Hamish White of Mobilise: Meeting mobile demand

Mobile Magazine spoke with Hamish White, CEO of Mobilise, about the pressures that network providers are put under during peak periods.
In the wake of the Vodafone and Three UK merger, CEO of Mobilise Hamish White considers how other providers seek to keep up with increased mobile demand

The mobile world has now had time to digest the news that Vodafone and Three UK are merging to create the largest and leading 5G network, with the intention of providing better customer experience and large economic growth for both companies.

With mobile demand greater in the summer months due to increased tourism, networks like EE EE in particular have turned to small-cell networks to provide 4G & 5G connectivity, which was actioned in particular for the expected 500,000 tennis fans attending Wimbledon in London over the summer.

EE has also announced that it is making 125 network upgrades to meet large seasonal demand, including at UK-based festivals like the recent Glastonbury, as well as future events. This is due to the mass need for speed and connectivity for those attending.

Mobile Magazine spoke with Hamish White, CEO of Mobilise, about the pressures that network providers are put under during peak periods, as well as the importance of meeting demand.

Telcos now recognise the value of customer experience

EE’s temporary masts, particularly at mass gathering sites or events, would certainly be welcomed by consumers seeking to avoid connectivity delays due to a high volume. However, consumers may not continue to tolerate such issues.

Speaking on these issues, Hamish White told Mobile Magazine: “According to a 2022 report from Zendesk, 61% of customers will defect to a competitor after just one bad experience. And if they have another poor interaction, 76% will churn. EE’s temporary mast solution helps to ensure that bad experience isn't down to network capacity issues this summer.”

In addition to EE, White also spoke about Vodafone in relation to network expansion, saying: “It’s worth noting the EE isn't the only mobile network operator to be deploying temporary masts — it appears that Vodafone has also done the same. It has made a significant investment in its network for the Glastonbury festival, with nine temporary 5G-capable sites and 90MHz of spectrum deployed.”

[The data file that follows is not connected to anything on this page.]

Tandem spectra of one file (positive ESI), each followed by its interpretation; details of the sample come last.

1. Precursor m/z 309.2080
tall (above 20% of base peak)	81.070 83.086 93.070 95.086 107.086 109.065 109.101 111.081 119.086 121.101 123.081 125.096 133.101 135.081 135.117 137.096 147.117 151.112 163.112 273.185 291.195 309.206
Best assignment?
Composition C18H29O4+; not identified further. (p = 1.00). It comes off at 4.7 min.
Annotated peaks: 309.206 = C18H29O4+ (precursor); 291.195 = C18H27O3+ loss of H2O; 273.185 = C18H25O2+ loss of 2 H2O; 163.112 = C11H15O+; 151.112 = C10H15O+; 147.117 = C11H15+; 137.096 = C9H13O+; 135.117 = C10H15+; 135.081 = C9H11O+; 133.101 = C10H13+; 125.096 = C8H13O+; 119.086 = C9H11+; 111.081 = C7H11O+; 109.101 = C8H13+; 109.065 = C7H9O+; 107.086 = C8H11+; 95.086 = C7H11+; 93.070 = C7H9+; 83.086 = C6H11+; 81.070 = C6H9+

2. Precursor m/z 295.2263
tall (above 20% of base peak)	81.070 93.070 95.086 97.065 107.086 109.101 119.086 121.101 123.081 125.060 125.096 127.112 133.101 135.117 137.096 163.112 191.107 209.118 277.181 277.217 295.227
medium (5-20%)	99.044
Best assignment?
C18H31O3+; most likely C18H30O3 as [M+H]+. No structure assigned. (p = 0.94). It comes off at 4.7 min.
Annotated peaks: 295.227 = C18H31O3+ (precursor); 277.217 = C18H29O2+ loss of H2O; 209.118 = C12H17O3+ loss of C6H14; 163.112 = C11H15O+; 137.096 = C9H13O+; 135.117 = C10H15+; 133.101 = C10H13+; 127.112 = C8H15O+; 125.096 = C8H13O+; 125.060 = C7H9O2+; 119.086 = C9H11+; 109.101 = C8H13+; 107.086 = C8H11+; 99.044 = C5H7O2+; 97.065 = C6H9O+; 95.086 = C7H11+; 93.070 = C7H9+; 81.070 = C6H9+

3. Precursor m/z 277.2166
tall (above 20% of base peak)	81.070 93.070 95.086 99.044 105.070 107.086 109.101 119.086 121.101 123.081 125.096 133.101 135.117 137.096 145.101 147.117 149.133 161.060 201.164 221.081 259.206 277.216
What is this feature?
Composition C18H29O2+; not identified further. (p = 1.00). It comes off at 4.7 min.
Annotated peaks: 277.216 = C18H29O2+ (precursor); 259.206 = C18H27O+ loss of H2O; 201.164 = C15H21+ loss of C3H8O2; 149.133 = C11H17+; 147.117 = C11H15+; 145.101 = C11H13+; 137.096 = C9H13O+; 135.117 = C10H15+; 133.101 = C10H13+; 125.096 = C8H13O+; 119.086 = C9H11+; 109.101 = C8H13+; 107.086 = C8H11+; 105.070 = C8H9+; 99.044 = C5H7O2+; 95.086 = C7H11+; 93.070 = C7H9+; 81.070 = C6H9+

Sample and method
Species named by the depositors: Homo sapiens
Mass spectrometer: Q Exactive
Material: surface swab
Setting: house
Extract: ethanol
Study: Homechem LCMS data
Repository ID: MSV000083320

Providers like Vodafone and EE are keen to prioritise user connectivity in conjunction with an excellent quality of service. Vodafone UK in particular has launched 5G Ultra, a standalone mobile data service on the company’s upgraded 5G network. It provides fast download and upload speeds that claim to be up to 10 times faster than 4G and boasts greater capacity than either 4G or 5G Non-standalone. This is especially the case for devices in any given busy area, such as a train station, hospital or stadium. 

The capabilities of these upgraded networks mean that users can reap the benefits of faster connection in busy areas, or just have a faster connection whilst out and about. It is clear from these developments that network providers are continuing to update their services for customers. 

Network capacity to become a wider issue

Hamish White comments further on this, stating: “Telcos are waking up to the value that customer experience (CX) holds in the current market. While it's not a direct revenue generator, it's clear that EE has recognised the need for quality service and is now going above and beyond to ensure its customers get connected.”

He continued: “This isn't just an issue that affects festivals and sporting events. According to Ofcom's Meeting future demand for mobile data paper, data traffic grows at around 40% YoY. As the demand for data grows each year it's inevitable that network capacity will become a wider issue.

“Upgrading to new technologies that can enable better spectral efficiency, so more data can be carried over a given quantity of spectrum. There could be more extensive deployment of existing spectrum holdings. And lastly, deploying spectrum on more sites, also called densification of the network.

“While each of these strategies will support increased network capacity, they are long-term solutions. In the meantime, temporary masting solutions will provide a stopgap solution to boost capacity and support consumers to get online this summer.”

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